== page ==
The accident could have been prevented

The accident could have been avoided

Would you show me semantically what the difference between the two is?

Also, are there any scenarios in which both sentences could be used interchangeably?

  • 4
    Depending on exact context, your own examples illustrate "interchangeable" usages. In general (as any dictionary should make clear) avoiding X means deliberately not being near to X, whereas preventing X means taking action to stop X from occurring. So you personally can avoid rush-hour traffic by leaving for work early, but unless an awful lot of other people do the same, they can't prevent rush-hour traffic (i.e. - from happening at all). Of course, if too many people set off early, the rush-hour will still exist - it'll just happen earlier. – FumbleFingers Mar 13 '15 at 20:11
  • You can prevent accidents. Avoid has a little flair of ignorance, and that does not fit into the context. – Maulik V Mar 14 '15 at 4:52
up vote 5 down vote accepted

It does depend on the context, but let's imagine that a group of people are discussing a collision on the roads.

"I believe it could have been prevented."

To me, and I'm not sure if the implications vary between individuals, but the speaker is saying that something could have been done a while before the situation occurred. For example, it may have been avoided by:

  • Safer road laws
  • A lower speed limit
  • Better brakes on cars

On the other hand, "avoided" implies that the actions taken to circumnavigate the incident would have been last minute, or unplanned.

  • Braking
  • Veering out of the way
  • Honking the drivers' horns

Google defines the terms as:

Avoid: keep away from or stop oneself from doing (something).

Prevent: keep (something) from happening.

They could be used as synonyms, and are fairly interchangeable (although one usually feels more natural to speak.)

  • What, however, do you mean by this? one usually feels more natural to speak, – nima Mar 18 '15 at 10:48
  • Ah, misses your comment. One might feel more neutral to speak, and if the context is lacking or unimportant, you could use either. – HarryCBurn Mar 20 '15 at 7:31

Another easy example to understand difference b/w 'prevent' and 'avoid' would be that of traffic lights and traffic police.
So traffic lights are installed to prevent traffic jams while traffic police is there to avoid traffic jams i.e. when traffic lights are either not working or not installed at all.
So you 'prevent' a situation by taking steps/precautions beforehand whereas you 'avoid' a situation by doing the right thing as per the moment.

The only difference is the direction of the relation. It's like asking what's the difference between "keep B away from C" v "keep C away from B", and "B is C's left" v "C is B's right".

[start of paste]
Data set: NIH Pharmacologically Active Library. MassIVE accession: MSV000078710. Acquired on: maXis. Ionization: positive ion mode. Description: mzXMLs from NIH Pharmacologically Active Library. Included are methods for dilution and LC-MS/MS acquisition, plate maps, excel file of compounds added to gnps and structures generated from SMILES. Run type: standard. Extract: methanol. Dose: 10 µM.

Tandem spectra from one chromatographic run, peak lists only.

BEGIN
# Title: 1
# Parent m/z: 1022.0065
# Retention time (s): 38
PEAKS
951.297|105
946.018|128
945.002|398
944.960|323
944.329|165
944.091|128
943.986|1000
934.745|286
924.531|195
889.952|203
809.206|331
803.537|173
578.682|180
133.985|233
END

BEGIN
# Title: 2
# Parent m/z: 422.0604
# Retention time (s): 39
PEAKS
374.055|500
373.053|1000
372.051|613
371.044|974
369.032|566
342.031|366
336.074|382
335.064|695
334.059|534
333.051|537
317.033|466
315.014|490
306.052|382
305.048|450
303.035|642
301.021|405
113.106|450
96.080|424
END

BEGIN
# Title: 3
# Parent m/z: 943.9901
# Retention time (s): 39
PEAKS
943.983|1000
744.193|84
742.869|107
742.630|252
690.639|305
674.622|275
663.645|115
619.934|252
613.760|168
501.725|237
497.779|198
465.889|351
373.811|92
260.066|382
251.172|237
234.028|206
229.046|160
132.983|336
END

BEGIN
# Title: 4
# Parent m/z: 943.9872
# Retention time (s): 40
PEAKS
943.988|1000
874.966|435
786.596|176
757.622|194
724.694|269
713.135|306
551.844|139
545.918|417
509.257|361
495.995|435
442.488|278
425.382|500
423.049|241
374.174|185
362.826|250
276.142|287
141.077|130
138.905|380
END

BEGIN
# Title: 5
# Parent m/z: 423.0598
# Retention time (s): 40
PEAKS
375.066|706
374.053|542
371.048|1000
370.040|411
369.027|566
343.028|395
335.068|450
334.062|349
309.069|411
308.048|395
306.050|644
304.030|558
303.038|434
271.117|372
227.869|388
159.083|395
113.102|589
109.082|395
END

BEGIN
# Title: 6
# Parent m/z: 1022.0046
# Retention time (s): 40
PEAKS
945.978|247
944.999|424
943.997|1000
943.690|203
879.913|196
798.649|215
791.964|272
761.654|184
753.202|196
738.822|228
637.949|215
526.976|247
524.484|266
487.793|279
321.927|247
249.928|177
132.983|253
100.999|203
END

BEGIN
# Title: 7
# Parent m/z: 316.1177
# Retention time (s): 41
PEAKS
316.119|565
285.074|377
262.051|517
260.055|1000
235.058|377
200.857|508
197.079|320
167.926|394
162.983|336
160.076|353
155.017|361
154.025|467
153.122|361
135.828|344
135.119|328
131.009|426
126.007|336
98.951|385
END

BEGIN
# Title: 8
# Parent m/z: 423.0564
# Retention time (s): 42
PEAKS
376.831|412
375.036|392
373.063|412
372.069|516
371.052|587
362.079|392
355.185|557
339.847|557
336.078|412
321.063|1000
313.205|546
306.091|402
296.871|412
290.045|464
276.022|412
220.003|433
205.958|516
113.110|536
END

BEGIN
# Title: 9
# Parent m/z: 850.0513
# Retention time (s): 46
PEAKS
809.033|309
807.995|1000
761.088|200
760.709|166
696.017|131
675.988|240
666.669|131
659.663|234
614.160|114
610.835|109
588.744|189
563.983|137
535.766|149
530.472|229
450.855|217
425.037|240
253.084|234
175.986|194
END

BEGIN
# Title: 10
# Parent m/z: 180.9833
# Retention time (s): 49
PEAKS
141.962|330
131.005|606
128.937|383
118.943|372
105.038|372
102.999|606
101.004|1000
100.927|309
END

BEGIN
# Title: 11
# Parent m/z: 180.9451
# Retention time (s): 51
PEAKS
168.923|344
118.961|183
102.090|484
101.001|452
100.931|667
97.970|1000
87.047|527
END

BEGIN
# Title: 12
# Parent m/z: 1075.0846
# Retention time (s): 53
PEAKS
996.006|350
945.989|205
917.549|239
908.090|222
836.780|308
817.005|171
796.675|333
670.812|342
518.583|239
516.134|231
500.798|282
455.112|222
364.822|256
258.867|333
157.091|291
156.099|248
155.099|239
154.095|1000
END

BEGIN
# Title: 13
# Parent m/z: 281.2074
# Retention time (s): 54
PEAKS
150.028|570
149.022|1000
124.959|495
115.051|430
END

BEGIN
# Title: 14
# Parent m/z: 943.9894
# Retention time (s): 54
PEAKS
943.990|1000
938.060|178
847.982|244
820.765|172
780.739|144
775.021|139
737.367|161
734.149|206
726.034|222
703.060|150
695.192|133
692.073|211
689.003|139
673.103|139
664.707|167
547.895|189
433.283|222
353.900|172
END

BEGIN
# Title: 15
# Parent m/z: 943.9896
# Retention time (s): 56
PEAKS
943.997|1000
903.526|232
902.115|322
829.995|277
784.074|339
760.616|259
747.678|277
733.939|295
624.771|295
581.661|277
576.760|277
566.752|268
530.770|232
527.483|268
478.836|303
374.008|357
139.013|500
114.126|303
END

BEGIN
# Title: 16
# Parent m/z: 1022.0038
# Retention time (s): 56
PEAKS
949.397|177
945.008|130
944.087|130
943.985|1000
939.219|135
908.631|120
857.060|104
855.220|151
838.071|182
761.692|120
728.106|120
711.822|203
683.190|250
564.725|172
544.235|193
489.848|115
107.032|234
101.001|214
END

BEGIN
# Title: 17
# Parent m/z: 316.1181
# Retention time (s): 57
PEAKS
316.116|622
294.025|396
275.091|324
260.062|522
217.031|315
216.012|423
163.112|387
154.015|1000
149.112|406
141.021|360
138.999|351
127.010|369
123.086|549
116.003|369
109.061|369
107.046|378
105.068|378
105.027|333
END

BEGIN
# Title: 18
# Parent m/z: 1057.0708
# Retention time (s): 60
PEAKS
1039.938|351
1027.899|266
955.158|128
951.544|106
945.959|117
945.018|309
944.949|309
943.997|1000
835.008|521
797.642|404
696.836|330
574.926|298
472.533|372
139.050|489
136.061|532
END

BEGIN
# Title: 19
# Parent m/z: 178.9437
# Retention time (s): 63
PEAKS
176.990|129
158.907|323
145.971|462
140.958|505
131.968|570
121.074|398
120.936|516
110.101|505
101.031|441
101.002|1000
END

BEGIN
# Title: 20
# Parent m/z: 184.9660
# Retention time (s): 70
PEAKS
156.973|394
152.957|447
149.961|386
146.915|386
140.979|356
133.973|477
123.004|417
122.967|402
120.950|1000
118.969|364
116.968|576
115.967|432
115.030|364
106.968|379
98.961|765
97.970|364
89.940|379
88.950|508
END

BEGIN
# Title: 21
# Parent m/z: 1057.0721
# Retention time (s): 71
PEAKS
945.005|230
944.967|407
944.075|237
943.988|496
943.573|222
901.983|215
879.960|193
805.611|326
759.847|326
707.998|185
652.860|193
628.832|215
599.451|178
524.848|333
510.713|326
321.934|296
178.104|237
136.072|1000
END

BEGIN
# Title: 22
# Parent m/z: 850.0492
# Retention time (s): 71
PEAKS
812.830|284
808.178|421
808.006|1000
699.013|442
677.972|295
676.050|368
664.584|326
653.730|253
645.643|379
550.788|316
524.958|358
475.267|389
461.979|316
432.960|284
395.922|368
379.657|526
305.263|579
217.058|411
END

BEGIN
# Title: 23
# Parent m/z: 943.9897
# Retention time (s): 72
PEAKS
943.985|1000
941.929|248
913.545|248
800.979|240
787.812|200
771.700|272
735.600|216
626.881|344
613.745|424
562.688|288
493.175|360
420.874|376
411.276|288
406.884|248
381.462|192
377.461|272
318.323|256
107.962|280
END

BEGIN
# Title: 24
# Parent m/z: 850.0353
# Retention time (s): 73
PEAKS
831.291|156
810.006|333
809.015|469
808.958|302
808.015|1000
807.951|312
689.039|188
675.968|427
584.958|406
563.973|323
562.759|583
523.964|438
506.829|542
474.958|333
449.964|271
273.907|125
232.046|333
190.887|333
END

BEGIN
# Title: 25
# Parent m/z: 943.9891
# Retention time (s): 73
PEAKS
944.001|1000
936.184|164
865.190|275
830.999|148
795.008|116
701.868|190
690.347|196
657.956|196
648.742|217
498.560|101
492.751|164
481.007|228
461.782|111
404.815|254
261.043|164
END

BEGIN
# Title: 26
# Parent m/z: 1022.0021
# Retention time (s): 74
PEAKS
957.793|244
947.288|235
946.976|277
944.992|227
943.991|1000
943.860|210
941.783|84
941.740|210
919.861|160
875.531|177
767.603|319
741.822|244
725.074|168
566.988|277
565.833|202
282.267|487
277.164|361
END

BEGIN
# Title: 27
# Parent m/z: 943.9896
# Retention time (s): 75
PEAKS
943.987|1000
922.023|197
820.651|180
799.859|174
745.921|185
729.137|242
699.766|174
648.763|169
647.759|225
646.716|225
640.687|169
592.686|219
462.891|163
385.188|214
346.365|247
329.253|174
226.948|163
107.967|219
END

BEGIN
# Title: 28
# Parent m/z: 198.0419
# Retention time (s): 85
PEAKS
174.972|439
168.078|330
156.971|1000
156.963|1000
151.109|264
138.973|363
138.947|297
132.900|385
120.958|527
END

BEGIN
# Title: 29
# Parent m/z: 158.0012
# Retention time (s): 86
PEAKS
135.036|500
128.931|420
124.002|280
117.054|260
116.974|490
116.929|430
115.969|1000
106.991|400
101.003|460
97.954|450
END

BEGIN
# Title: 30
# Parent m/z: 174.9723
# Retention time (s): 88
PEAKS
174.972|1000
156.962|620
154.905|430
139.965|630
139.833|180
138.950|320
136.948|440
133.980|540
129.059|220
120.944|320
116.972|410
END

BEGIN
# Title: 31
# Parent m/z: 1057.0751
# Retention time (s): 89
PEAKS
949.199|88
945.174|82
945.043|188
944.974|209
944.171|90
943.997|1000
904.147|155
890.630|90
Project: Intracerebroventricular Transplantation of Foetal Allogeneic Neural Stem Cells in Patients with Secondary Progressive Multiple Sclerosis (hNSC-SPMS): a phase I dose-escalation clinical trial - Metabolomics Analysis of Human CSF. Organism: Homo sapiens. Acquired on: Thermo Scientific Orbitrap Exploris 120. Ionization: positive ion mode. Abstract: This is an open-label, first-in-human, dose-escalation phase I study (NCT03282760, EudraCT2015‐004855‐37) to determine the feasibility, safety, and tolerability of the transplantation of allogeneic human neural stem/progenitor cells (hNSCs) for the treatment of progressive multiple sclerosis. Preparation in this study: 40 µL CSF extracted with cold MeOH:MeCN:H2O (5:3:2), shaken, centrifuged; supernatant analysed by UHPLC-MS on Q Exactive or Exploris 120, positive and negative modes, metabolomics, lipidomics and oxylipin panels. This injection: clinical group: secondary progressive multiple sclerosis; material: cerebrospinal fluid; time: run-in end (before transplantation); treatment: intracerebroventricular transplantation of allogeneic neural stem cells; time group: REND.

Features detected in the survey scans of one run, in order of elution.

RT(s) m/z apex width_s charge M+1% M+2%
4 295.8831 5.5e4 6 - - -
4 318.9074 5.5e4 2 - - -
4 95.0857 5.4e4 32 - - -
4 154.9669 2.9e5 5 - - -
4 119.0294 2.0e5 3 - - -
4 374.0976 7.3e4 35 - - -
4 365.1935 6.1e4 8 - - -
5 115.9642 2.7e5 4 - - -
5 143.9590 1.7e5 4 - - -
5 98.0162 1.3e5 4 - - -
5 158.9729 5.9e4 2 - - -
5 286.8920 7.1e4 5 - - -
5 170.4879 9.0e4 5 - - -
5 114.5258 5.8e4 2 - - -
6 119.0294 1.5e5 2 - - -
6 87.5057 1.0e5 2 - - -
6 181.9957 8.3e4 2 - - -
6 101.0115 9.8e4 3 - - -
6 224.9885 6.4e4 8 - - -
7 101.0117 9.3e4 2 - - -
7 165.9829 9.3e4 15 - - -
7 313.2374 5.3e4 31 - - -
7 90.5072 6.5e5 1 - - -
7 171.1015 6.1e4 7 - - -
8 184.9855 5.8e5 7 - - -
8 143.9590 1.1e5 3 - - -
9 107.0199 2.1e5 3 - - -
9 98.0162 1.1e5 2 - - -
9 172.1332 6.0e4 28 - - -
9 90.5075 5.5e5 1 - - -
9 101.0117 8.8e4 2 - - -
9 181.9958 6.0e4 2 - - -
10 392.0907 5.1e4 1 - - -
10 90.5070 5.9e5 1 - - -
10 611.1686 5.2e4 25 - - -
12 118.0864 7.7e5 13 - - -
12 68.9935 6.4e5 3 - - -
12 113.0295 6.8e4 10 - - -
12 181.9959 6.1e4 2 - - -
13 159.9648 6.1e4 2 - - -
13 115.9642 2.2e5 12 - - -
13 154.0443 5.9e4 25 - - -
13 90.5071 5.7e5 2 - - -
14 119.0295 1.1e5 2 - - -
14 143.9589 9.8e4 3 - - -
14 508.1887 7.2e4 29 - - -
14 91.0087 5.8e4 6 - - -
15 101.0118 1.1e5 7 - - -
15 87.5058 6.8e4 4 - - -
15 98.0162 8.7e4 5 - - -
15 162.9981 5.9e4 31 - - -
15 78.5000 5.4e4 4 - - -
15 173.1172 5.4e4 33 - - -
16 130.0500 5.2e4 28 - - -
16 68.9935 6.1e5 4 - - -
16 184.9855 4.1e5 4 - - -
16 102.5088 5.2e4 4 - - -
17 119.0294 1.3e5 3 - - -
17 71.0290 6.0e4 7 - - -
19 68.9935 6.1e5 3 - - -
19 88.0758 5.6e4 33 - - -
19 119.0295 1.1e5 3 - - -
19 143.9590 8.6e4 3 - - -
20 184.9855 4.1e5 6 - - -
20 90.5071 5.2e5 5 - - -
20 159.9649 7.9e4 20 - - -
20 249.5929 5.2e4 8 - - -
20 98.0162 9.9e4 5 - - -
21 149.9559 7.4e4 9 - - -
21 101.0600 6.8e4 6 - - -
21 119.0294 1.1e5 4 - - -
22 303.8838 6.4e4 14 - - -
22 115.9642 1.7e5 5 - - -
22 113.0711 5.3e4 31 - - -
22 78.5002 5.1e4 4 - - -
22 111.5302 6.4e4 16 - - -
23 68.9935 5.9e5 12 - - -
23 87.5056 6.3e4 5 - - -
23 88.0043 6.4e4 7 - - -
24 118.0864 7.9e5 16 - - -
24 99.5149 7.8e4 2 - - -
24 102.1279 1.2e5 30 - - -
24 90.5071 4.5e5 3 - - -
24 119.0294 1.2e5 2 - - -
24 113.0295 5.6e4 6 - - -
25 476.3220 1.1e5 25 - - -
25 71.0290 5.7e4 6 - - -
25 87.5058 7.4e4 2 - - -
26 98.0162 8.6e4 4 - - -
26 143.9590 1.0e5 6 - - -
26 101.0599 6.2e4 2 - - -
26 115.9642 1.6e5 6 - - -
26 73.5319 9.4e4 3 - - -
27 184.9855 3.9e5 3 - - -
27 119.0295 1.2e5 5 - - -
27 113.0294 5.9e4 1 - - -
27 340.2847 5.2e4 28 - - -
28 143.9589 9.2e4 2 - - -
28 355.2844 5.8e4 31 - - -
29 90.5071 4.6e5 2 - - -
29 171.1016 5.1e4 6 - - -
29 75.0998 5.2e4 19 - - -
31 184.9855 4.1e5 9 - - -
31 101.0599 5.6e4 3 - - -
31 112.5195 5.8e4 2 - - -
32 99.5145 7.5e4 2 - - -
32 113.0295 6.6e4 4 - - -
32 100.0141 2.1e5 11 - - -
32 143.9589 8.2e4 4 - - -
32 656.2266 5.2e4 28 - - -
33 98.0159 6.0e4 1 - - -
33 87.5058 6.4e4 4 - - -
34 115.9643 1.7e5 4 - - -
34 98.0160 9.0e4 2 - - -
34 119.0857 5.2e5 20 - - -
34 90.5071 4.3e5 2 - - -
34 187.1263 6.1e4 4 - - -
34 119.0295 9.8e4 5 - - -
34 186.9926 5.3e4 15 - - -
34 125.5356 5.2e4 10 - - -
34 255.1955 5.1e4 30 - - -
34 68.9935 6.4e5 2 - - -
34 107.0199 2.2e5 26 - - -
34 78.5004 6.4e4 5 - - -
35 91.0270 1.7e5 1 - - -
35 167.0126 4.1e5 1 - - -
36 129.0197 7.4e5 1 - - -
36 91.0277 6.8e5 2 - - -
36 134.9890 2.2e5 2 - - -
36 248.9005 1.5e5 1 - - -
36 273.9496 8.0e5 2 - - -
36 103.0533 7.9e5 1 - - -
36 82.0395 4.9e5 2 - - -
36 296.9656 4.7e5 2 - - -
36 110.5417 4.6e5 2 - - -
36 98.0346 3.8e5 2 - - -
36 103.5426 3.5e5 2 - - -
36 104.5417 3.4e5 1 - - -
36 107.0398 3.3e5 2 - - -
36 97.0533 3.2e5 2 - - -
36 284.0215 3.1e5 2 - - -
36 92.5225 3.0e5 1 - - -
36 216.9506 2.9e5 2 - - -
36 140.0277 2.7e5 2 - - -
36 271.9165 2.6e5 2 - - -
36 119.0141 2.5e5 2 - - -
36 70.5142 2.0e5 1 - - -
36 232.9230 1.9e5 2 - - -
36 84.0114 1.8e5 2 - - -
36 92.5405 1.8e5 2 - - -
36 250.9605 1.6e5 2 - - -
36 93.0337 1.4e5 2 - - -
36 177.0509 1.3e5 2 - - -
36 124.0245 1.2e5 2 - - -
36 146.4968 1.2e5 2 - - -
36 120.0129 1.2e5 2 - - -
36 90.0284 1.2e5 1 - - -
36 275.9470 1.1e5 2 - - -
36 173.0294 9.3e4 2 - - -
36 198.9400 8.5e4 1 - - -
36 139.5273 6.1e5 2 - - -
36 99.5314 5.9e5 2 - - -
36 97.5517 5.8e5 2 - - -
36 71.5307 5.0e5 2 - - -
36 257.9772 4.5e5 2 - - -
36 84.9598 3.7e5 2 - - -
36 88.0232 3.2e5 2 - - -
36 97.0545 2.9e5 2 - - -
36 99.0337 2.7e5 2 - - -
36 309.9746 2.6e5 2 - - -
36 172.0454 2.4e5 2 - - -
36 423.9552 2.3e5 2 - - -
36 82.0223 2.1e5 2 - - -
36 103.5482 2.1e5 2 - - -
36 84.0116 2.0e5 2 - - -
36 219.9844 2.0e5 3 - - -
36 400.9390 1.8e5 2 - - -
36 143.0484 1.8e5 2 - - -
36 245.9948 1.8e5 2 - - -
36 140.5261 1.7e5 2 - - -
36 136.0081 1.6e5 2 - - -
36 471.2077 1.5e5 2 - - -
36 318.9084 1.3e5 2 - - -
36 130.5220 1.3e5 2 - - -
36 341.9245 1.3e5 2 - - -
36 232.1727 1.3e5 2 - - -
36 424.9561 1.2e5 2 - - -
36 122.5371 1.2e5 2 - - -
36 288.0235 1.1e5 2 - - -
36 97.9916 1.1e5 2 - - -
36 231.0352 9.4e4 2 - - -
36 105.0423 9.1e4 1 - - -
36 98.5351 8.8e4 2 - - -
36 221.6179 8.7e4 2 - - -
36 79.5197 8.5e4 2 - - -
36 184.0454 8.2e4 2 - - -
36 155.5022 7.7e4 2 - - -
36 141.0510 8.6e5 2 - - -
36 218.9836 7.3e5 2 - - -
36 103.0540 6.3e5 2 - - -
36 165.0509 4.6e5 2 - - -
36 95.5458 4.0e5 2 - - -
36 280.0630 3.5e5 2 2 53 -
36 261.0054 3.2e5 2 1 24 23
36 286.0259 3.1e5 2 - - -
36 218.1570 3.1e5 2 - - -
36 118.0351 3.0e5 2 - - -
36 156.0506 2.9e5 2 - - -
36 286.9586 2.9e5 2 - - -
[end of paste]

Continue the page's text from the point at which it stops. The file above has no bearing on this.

Equation reduction

"The accident could have been prevented by B"

  • = "B could have prevented the accident."
  • = "B could have kept the accident away from therethen (spacetime state)." (The mover is the accident.)
  • = "B could have stop the accident from moving to therethen"

"The accident could have been avoided by B"

  • = "B could have avoided the accident."
  • = "B could have kept therethen away from the accident." (The mover is therethen.)
  • = "B could have stop therethen from moving to the accident"


Substitution

B = "driving carefully"

  • "The accident could have been prevented by driving carefully." = "Driving carefully could have stop the accident from moving to therethen."

  • "The accident could have been avoided by driving carefully." = "Driving carefully could have stop therethen from moving to the accident."

B = "Tom"

  • "The accident could have been prevented by Tom." = "Tom could have stop the accident from moving to therethen."

  • "The accident could have been avoided by Tom." = "Tom could have stop therethen from moving to the accident."


Separately, the relation of cause to effect is the same as the relation of effect to cause with direction inversed. In other words,

  • if everything is linked to everything else in an infinite loop,

    • then every effect is itself the cause-when-inverted-direction of its cause.

    • and "The accident could have been prevented" is equal to "The accident could have been avoided". (In other words, you could pick either sentence and they mean the exact same thing)

  • if not,

    • then every effect less the first effect is itself not the cause-when-inverted-direction of its cause.

    • and "The accident could have been prevented" is not equal to "The accident could have been avoided"

To Me, You prevent something before it actually happens (consideration leads to prevention), in case you are inconsiderate about something, and it happens, then you will regret and say that it could have been avoidable.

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